As the title suggests, the book is targeted to corporations who would like to put a Web 2.0 spin to corporate communications. The tone of the book is not technical– as a matter of fact, there is no code anywhere in the book. This makes it accessible to managers and executives that know something about the internet and marketing. One theme the book touches on is “Going for it,” that is, allaying some of the fears most corporations about social media (e.g. lack of control, unauthorized information, chaos, etc.).

There are easy to read case studies of how companies implemented social media to their advantage.  From corporate blogging, Twitter, and social media ethics, Joel Postman showcases the wide array of online tools in a practical and concise manner.  Also, the book touches on the fudgiest part of social media: measurement.

If you’re looking for a play-by-play guide for implementing Social Media-powered corporate communications, this book may disappoint. Postman gives a pointers approach to showing the way to the promised land of SocialCorp and chooses his words carefully to to avoid confusion. But if you ask me, SocialCorp: Social Media Goes Corporate is a great starting point to begin the Social Media journey for companies.

My Y4IT 2009 Talk: Web Usability & User Experience Design

As I said in my previous post, I was invited to speak at the 2009 Y4IT Conference held at the University of the Philippines – Diliman in Quezon City and my talk was held yesterday.

Although it was my third year in a row to speak, it was my first time at the big stage. My talk, “Web Usability & User Experience Design,” was held at the University of the Philippines Theater and that capacity of that venue, by my estimate, is 3,000. Last year, I was at the UP Film Institute’s Cine Adarna, a place with at least 1,000 seating capacity. But regardless of the venue, both places were crowded and extra seats had to be provided to accommodate all the attendees.

As far as my talk went, it was pretty OK. I didn’t get nervous since there as an intermission my Pinoy Dream Academy finalist Liezel Garcia before I went on stage. The energy of the crown was pretty positive as I started. And this was helpful as I wasn’t feeling 100% at that time.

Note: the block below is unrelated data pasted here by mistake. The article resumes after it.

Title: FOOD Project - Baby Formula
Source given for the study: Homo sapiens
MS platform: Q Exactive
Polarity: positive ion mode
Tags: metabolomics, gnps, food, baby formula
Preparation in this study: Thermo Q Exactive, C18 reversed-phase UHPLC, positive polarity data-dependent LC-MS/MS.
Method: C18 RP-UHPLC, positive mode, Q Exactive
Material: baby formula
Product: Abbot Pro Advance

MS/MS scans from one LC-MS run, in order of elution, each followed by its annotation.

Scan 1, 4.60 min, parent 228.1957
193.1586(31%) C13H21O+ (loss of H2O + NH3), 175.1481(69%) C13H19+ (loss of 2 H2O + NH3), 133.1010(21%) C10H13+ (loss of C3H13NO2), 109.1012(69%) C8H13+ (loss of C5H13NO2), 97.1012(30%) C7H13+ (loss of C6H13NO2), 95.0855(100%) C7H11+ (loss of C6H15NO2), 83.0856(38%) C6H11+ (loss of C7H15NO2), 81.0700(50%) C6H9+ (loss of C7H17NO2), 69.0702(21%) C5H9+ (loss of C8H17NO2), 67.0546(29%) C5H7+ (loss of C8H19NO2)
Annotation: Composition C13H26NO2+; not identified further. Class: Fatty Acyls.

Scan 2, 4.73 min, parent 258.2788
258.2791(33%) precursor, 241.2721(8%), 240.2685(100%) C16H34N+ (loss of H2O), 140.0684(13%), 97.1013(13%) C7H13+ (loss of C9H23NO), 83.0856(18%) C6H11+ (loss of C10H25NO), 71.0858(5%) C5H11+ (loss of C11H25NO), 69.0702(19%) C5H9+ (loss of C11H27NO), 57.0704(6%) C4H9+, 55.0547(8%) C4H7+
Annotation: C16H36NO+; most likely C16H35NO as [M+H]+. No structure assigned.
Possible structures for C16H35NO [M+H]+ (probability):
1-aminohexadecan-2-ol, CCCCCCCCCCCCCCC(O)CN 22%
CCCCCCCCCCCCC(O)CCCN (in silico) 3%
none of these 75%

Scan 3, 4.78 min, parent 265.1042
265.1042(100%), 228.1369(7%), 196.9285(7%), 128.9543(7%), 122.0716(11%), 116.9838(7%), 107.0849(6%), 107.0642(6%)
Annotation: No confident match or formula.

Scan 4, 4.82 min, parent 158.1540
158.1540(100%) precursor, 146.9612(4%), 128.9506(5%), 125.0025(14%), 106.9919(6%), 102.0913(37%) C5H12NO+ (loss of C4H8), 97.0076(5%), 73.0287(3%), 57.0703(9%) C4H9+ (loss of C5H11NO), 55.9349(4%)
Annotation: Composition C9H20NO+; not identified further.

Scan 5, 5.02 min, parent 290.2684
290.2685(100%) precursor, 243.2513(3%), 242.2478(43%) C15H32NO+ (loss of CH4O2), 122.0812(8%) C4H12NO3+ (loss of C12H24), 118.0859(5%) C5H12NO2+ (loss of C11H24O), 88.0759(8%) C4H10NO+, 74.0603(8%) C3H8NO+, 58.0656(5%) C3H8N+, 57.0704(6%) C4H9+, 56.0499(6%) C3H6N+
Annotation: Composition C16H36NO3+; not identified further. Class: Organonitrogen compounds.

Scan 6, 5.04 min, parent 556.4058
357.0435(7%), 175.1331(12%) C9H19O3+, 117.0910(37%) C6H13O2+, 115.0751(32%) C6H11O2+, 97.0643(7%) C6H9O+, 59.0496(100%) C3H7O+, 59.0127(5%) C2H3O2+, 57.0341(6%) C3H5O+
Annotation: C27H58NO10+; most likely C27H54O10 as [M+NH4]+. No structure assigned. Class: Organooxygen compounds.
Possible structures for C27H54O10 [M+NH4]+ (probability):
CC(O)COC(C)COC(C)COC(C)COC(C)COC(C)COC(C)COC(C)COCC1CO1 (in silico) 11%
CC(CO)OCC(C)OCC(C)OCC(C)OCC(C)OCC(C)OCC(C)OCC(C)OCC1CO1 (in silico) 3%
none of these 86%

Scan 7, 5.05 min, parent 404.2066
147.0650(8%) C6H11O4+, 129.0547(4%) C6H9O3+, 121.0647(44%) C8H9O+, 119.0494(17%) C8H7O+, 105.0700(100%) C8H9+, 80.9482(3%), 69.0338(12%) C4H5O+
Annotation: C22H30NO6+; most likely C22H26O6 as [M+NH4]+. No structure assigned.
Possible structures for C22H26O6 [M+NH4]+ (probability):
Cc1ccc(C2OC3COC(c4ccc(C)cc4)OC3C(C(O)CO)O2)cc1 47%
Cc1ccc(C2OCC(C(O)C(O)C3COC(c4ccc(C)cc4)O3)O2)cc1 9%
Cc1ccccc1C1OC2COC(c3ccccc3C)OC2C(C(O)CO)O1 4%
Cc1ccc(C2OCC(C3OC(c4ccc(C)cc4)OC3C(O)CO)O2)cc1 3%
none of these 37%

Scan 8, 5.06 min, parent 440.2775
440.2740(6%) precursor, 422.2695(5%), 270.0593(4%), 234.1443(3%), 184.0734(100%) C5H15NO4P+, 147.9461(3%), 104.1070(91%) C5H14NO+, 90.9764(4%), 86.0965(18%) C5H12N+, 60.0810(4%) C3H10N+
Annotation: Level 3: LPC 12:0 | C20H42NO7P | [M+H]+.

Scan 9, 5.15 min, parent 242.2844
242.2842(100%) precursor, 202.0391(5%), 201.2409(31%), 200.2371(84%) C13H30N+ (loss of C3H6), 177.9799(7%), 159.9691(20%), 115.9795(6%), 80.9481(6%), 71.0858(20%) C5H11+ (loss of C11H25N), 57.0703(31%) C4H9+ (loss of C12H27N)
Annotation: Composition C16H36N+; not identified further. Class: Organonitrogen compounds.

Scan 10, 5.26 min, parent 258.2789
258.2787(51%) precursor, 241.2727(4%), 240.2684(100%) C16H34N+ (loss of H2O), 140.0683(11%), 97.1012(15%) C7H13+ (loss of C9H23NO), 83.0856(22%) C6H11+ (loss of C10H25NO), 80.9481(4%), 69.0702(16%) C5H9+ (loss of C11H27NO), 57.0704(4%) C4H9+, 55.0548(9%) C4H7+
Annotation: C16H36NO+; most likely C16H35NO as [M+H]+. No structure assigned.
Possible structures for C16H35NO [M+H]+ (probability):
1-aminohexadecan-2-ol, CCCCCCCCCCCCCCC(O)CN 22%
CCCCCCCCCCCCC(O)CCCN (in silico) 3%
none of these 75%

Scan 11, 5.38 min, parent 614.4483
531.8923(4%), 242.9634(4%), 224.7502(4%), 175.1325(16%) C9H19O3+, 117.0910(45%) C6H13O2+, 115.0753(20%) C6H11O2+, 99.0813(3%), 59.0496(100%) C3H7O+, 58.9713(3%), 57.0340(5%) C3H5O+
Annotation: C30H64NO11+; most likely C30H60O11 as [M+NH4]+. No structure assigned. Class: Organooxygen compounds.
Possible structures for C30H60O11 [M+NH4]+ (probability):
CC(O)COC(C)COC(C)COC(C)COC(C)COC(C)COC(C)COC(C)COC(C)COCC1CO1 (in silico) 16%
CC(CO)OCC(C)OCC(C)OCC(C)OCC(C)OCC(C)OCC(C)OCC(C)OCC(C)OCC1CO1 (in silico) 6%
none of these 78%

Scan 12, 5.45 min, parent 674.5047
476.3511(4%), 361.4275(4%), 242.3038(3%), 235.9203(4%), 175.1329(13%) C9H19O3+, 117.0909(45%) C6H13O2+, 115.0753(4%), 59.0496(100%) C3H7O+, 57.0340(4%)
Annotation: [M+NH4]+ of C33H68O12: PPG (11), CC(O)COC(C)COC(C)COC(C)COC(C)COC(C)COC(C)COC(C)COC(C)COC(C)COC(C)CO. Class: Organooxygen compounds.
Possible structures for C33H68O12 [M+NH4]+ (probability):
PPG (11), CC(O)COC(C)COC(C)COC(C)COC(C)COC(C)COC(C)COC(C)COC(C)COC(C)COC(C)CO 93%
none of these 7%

One thing I learned in presenting to large audiences is that the start has to be great. And with a crowd that was at least 3,000, I knew my start had to be better than great.

So I started to loosen up on stage and addressed the audience very casually (the attendees were primarily college students in their junior and senior years). Interestingly, I started off by telling the crowd that my talk was about, gasp, love.  Anyways, I got their attention and proceeded to transition to the meat of my talk: web usability and user experience design.

The most frustrating part about my talk was that when I asked the audience who did web projects in school, a very small, and I mean small, amount raised their hands. I could only see the negative in this. Either a) the audience wasn’t listening to me, or b) Information Technology students in the Philippines today are NOT into doing any web design or development. If the reason was the first, it meant I failed to do the necessary research about the audience and if it was the second, it meant that the future of web design in the Philippines doesn’t look good.

I also got feedback from a blogger who was part of the audience that the slide deck in Powerpoint that I used was great. (Although he was not convinced the audience was ready for my talk). But in anycase, any type of feedback is welcome. 🙂

Over-all, the experience of speaking before 3,000 people about usability was a blast. I hope the audience learned a thing or two about web usability and user experience design and I get to do this again next year. 😀